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Manafort Surrenders To FBI; Indicted In New Phase Of Mueller Inquiry

Former Trump campaign chairman Paul Manafort, seen here leaving his home in Alexandria, Va., early Monday, was reportedly told to report to an FBI field office.
Andrew Harnik
Former Trump campaign chairman Paul Manafort, seen here leaving his home in Alexandria, Va., early Monday, was reportedly told to report to an FBI field office.

Updated at 3:40 p.m. ET

Paul Manafort, President Trump's former campaign chairman, has been indicted on federal charges that range from conspiracy against the United States to conspiracy to launder money. He was taken into federal custody Monday morning, along with his longtime deputy.

In a court hearing around midday, both Manafort and his co-defendant, Rick Gates, pleaded not guilty.

They were released after their hearing, with a $10 million unsecured bond for Manafort and a $5 million unsecured bond for Gates, NPR's Barbara Sprunt reports. A hearing has been scheduled for Nov. 2; meanwhile, the two men, who surrendered their passports to the FBI, must report to the court every day.

Responding to news that Manafort was under indictment because of his financial dealings and work on behalf of Ukraine's government, President Trump said via Twitter, "Sorry, but this is years ago, before Paul Manafort was part of the Trump campaign."

In what has become a familiar theme, the president added, "But why aren't Crooked Hillary & the Dems the focus????"

Kevin Downing, Manafort's attorney, told reporters that his client's work with Ukraine was "seeking to further democracy" and called financial allegations in the indictment "ridiculous."

Shortly after news of Manafort's indictment arrived Monday, the office of special counsel Robert Mueller said that a third figure in its investigation of Russia's involvement in U.S. politics, George Papadopoulos, had pleaded guilty to lying to FBI agents and acknowledged trying to get "dirt" on Hillary Clinton.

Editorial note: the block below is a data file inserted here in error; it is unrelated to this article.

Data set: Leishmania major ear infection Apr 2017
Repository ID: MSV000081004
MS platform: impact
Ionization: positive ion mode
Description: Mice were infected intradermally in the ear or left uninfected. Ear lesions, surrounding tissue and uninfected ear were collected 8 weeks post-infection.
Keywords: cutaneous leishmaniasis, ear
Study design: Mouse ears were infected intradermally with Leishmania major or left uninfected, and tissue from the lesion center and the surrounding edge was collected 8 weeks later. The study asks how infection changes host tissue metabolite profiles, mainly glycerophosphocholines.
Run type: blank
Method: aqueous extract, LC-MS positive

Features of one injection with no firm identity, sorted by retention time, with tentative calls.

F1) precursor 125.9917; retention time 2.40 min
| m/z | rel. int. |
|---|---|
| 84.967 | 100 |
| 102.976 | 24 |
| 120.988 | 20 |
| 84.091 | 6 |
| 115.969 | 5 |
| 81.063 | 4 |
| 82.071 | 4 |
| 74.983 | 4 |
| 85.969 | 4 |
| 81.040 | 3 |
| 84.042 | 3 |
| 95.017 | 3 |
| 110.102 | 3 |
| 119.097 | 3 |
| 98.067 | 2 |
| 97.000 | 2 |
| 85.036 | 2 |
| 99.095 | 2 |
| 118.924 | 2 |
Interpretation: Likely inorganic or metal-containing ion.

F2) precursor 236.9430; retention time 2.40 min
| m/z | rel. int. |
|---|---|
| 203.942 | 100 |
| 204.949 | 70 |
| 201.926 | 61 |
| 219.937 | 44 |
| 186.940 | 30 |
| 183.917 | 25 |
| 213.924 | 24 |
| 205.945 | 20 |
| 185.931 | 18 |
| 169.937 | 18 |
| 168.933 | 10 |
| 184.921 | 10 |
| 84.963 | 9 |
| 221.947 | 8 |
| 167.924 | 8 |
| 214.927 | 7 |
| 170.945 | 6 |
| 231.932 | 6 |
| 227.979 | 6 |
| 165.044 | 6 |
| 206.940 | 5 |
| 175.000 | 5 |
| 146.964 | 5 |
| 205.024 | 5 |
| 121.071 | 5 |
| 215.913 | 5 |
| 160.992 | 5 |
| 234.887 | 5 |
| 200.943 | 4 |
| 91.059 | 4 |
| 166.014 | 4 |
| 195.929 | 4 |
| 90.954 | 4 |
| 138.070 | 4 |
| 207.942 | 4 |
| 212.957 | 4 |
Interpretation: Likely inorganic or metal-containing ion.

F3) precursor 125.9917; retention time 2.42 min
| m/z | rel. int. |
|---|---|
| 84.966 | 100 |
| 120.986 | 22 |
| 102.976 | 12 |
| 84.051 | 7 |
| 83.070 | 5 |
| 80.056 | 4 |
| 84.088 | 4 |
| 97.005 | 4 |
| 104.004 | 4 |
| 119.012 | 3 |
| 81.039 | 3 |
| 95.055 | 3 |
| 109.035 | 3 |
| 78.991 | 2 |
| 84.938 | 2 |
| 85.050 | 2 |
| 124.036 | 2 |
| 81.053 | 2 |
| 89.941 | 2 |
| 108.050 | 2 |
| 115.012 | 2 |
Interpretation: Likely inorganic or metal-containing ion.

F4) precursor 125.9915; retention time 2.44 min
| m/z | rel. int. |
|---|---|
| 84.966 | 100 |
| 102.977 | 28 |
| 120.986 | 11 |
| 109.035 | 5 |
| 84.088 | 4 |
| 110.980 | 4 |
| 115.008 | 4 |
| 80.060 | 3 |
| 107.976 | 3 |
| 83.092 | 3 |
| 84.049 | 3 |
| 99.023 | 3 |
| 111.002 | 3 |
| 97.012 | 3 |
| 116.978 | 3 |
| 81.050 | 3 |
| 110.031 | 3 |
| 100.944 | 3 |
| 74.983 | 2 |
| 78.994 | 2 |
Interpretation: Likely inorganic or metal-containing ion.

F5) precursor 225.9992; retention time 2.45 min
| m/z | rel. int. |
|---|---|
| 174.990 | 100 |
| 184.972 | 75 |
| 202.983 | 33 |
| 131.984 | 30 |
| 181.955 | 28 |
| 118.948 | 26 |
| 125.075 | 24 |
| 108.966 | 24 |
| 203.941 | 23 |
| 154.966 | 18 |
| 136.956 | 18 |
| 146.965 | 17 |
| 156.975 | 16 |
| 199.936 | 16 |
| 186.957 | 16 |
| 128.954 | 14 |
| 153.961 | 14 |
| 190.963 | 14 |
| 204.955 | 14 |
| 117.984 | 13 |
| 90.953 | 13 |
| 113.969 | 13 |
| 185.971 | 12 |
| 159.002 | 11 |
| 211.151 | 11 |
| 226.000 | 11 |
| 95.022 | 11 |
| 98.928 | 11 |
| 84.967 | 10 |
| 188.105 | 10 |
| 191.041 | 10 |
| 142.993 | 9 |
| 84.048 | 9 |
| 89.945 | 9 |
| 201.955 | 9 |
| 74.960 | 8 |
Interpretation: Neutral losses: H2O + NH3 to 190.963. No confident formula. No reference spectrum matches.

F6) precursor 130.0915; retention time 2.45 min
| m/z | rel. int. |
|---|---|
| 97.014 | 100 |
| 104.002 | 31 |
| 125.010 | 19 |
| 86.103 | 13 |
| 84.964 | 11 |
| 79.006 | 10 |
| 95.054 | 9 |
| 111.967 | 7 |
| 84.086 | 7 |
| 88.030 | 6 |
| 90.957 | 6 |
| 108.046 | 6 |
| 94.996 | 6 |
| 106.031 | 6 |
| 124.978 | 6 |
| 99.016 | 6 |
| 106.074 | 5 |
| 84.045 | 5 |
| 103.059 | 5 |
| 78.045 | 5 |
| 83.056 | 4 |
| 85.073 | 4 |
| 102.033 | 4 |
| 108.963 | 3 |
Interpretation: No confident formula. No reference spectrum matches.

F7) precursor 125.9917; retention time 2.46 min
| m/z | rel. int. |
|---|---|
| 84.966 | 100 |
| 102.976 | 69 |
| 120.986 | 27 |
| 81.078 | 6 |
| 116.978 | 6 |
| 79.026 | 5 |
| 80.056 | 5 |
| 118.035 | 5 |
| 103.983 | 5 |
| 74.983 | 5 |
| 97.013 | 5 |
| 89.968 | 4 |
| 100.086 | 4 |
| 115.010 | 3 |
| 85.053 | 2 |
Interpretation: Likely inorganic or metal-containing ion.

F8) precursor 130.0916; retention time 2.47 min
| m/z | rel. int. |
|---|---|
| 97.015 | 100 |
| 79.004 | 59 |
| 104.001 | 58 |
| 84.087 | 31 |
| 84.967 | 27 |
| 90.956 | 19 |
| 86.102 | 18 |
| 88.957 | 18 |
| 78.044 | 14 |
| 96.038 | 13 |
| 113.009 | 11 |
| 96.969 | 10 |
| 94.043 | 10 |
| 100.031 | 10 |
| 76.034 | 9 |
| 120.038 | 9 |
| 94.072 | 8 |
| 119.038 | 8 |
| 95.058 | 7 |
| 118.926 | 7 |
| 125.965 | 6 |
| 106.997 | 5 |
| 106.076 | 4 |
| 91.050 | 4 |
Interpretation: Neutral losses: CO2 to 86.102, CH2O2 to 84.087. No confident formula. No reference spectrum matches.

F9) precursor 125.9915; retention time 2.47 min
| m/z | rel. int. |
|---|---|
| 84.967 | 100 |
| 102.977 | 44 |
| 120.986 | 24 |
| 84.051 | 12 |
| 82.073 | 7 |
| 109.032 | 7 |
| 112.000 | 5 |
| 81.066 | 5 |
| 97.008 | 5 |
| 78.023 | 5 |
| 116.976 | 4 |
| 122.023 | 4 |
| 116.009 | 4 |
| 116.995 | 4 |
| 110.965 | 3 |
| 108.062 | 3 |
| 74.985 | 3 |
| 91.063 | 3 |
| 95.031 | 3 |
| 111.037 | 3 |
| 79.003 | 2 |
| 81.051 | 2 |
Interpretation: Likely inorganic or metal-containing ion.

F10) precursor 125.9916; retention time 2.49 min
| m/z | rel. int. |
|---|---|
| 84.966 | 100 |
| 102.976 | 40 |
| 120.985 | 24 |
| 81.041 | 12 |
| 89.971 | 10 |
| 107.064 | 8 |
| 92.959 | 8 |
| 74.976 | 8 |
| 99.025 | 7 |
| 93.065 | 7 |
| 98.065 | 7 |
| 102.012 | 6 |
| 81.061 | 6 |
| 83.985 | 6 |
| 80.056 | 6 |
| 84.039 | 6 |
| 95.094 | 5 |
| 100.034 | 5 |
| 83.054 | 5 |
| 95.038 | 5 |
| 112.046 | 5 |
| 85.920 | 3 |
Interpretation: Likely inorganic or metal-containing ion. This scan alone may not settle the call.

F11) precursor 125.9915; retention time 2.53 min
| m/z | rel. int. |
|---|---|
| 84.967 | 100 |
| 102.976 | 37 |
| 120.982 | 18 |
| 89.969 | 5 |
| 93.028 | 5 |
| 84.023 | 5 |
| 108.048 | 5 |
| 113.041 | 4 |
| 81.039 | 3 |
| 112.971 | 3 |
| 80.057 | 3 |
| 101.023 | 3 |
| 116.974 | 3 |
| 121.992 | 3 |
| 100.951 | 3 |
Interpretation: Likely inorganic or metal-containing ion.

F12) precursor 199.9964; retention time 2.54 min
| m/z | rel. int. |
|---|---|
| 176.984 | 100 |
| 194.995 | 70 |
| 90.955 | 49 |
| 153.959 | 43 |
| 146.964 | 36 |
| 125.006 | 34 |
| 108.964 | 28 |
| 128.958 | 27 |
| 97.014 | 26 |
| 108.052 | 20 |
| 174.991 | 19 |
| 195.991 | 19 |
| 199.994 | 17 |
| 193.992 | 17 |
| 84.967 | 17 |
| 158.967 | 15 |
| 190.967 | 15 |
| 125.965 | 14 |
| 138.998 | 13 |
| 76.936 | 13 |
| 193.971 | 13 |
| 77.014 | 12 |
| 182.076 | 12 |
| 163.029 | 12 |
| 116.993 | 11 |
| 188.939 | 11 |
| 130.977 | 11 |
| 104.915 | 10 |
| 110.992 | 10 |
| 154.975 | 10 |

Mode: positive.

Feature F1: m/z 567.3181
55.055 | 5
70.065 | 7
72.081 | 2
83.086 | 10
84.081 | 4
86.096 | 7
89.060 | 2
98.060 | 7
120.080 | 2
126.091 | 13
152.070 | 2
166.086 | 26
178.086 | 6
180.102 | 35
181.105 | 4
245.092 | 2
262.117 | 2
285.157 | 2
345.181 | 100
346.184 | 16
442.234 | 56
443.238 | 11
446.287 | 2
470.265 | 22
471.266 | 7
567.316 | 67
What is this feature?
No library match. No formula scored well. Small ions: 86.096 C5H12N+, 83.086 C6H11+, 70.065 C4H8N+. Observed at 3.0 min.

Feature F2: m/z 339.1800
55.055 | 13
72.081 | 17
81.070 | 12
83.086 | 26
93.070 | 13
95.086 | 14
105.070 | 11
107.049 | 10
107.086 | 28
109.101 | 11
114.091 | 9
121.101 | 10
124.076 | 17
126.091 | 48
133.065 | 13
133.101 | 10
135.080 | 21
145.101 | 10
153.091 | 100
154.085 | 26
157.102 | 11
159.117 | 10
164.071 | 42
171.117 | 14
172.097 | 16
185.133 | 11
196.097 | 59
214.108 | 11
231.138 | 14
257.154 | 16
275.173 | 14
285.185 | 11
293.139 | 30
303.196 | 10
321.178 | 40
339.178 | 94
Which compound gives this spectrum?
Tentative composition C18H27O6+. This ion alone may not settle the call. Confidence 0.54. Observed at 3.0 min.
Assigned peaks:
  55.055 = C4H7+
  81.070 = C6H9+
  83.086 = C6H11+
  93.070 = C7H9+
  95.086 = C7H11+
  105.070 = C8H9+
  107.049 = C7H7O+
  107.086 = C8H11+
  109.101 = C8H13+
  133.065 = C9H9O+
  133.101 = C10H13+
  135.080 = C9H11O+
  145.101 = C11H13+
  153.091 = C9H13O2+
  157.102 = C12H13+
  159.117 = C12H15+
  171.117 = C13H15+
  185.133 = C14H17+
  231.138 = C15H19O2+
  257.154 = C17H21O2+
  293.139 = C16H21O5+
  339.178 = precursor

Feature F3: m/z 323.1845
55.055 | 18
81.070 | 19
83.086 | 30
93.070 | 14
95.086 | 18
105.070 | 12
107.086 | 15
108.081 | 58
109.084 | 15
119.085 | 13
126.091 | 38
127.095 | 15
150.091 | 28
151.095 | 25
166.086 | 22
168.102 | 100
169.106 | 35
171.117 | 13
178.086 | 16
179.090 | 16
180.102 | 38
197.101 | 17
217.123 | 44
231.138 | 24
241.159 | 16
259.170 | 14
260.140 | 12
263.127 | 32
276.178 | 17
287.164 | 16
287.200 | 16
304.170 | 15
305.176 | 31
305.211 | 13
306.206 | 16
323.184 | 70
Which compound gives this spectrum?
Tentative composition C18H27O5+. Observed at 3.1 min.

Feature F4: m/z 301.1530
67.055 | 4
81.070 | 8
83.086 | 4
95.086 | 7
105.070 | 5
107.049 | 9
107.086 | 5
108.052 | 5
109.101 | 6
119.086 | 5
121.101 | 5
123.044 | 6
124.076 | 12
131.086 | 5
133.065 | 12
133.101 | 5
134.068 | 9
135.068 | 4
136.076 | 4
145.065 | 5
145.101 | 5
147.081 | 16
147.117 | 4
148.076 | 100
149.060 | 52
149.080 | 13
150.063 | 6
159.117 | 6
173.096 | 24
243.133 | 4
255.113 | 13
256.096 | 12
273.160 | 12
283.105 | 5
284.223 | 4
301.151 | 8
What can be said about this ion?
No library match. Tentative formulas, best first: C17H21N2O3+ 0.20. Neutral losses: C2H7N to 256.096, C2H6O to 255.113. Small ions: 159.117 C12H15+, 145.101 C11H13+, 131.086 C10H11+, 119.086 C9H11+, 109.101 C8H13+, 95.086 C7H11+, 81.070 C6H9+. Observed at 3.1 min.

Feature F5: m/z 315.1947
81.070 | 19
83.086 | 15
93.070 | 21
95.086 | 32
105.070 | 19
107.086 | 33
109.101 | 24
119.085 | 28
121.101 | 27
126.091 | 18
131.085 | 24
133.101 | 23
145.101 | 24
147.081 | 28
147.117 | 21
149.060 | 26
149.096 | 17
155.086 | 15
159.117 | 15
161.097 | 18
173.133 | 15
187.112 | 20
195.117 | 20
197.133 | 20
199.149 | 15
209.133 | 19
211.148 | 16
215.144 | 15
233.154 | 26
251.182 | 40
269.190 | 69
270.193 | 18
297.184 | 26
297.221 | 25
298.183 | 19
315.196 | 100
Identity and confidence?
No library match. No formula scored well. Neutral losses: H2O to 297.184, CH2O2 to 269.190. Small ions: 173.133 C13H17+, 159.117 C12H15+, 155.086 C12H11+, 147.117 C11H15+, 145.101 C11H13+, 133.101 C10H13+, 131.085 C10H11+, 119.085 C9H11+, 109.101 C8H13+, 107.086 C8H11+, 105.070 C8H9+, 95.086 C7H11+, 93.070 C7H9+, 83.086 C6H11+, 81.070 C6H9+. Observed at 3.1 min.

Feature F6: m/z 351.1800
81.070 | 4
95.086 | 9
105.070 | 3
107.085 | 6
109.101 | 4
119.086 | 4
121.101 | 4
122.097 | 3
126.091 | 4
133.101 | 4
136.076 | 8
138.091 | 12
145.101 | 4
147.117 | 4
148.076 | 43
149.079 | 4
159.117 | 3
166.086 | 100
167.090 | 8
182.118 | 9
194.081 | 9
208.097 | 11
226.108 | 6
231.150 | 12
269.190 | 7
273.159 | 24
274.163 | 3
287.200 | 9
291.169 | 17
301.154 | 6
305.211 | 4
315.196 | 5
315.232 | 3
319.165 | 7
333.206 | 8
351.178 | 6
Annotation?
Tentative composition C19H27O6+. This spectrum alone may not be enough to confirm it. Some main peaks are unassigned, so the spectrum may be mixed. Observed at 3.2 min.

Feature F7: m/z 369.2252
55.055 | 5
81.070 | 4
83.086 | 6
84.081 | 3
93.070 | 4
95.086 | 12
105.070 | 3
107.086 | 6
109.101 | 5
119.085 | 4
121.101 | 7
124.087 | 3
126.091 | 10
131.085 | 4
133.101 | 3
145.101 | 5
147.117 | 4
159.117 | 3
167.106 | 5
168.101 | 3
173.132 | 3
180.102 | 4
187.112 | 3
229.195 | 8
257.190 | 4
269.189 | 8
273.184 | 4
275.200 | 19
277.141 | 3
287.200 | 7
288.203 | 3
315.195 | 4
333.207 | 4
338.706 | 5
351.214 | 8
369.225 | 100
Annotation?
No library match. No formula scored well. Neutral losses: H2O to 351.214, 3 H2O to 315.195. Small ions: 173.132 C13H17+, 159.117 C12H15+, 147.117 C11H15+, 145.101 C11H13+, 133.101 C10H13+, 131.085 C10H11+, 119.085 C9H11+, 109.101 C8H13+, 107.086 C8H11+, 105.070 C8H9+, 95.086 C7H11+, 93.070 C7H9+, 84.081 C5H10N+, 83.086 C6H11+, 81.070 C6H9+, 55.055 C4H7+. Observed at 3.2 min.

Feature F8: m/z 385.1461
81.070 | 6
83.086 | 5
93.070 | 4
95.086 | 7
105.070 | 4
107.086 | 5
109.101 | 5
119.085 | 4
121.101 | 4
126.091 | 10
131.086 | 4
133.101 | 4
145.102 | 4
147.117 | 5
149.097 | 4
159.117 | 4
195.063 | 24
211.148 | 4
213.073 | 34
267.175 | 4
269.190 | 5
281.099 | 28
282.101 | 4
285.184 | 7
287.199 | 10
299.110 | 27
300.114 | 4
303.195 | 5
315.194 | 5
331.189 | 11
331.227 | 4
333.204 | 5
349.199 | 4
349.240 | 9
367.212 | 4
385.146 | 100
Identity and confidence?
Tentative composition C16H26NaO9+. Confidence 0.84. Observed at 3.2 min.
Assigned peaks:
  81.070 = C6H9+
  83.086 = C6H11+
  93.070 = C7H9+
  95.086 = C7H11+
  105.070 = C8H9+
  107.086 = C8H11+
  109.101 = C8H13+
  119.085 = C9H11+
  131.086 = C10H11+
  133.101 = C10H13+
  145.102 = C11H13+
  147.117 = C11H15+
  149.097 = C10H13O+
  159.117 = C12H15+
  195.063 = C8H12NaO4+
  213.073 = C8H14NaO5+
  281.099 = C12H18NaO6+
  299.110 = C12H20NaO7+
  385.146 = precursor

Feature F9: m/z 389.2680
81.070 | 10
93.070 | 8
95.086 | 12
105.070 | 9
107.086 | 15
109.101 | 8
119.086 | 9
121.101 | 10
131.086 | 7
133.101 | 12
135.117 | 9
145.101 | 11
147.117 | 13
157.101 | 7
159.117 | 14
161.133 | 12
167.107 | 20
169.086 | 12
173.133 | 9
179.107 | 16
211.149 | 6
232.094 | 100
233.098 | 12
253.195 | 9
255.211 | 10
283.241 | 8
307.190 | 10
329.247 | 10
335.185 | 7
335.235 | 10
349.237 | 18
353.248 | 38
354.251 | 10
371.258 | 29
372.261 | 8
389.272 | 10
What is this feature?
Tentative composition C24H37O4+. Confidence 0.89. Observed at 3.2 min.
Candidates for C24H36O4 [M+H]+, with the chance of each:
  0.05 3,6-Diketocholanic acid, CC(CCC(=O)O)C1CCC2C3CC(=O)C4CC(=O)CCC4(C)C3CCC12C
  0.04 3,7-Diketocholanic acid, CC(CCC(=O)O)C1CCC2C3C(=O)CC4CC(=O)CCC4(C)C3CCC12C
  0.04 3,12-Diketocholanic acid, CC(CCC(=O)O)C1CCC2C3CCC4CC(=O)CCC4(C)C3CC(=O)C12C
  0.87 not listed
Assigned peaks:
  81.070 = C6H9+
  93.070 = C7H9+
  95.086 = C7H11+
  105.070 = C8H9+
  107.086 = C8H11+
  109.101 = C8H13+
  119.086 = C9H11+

Papadopoulos, 30, of Chicago, had been a foreign policy adviser to President Trump's campaign. The Department of Justice says he lied "about the timing, extent, and nature of his relationships and interactions with certain foreign nationals whom he understood to have close connections with senior Russian government officials."

Manafort, 68, surrendered himself to federal law enforcement authorities on Monday morning, a Justice Department source tells NPR's Ryan Lucas, representing a new phase of the investigations into figures from Trump's inner circle.

Both Manafort and Gates, 45, were indicted by a federal grand jury on Friday, according to a news release from Mueller's office.

From a Justice Department statement:

"The indictment contains 12 counts: conspiracy against the United States, conspiracy to launder money, unregistered agent of a foreign principal, false and misleading FARA statements, false statements, and seven counts of failure to file reports of foreign bank and financial accounts."

The grand jury's indictment was unsealed on Monday morning, shortly after Manafort was seen entering an FBI field office.

Manafort was taken into federal custody days after news emerged that a federal grand jury assembled by Mueller had voted to indict a figure in Mueller's investigation into possible coordination between Russia and people close to the Trump campaign in last year's presidential election.

In addition to the main focus on Russia's efforts to tamper with the U.S. democratic process, Mueller's mandate also allows his team to probe any other criminal matters that arise during the course of its investigation.

FBI agents raided Manafort's home in Alexandria, Va., over the summer; weeks earlier, he and Gates had registered with the U.S. government as foreign agents.

Manafort resigned from the Trump campaign after revelations that he made more than $17 million in two years while working for the pro-Russia political party that once controlled Ukraine's government.

If you need a recap of recent developments in the Russia investigations, NPR's Philip Ewing covers them here, discussing claims and counterclaims — such as word that the "Trump campaign data firm's guru tried to link up with WikiLeaks and that [Hillary] Clinton, DNC helped pay for infamous dossier on Trump."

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Corrected: October 29, 2017 at 11:00 PM CDT
A previous version of this story misspelled George Papadopoulos' last name as Papadopolous.
Bill Chappell is a writer and editor on the News Desk in the heart of NPR's newsroom in Washington, D.C.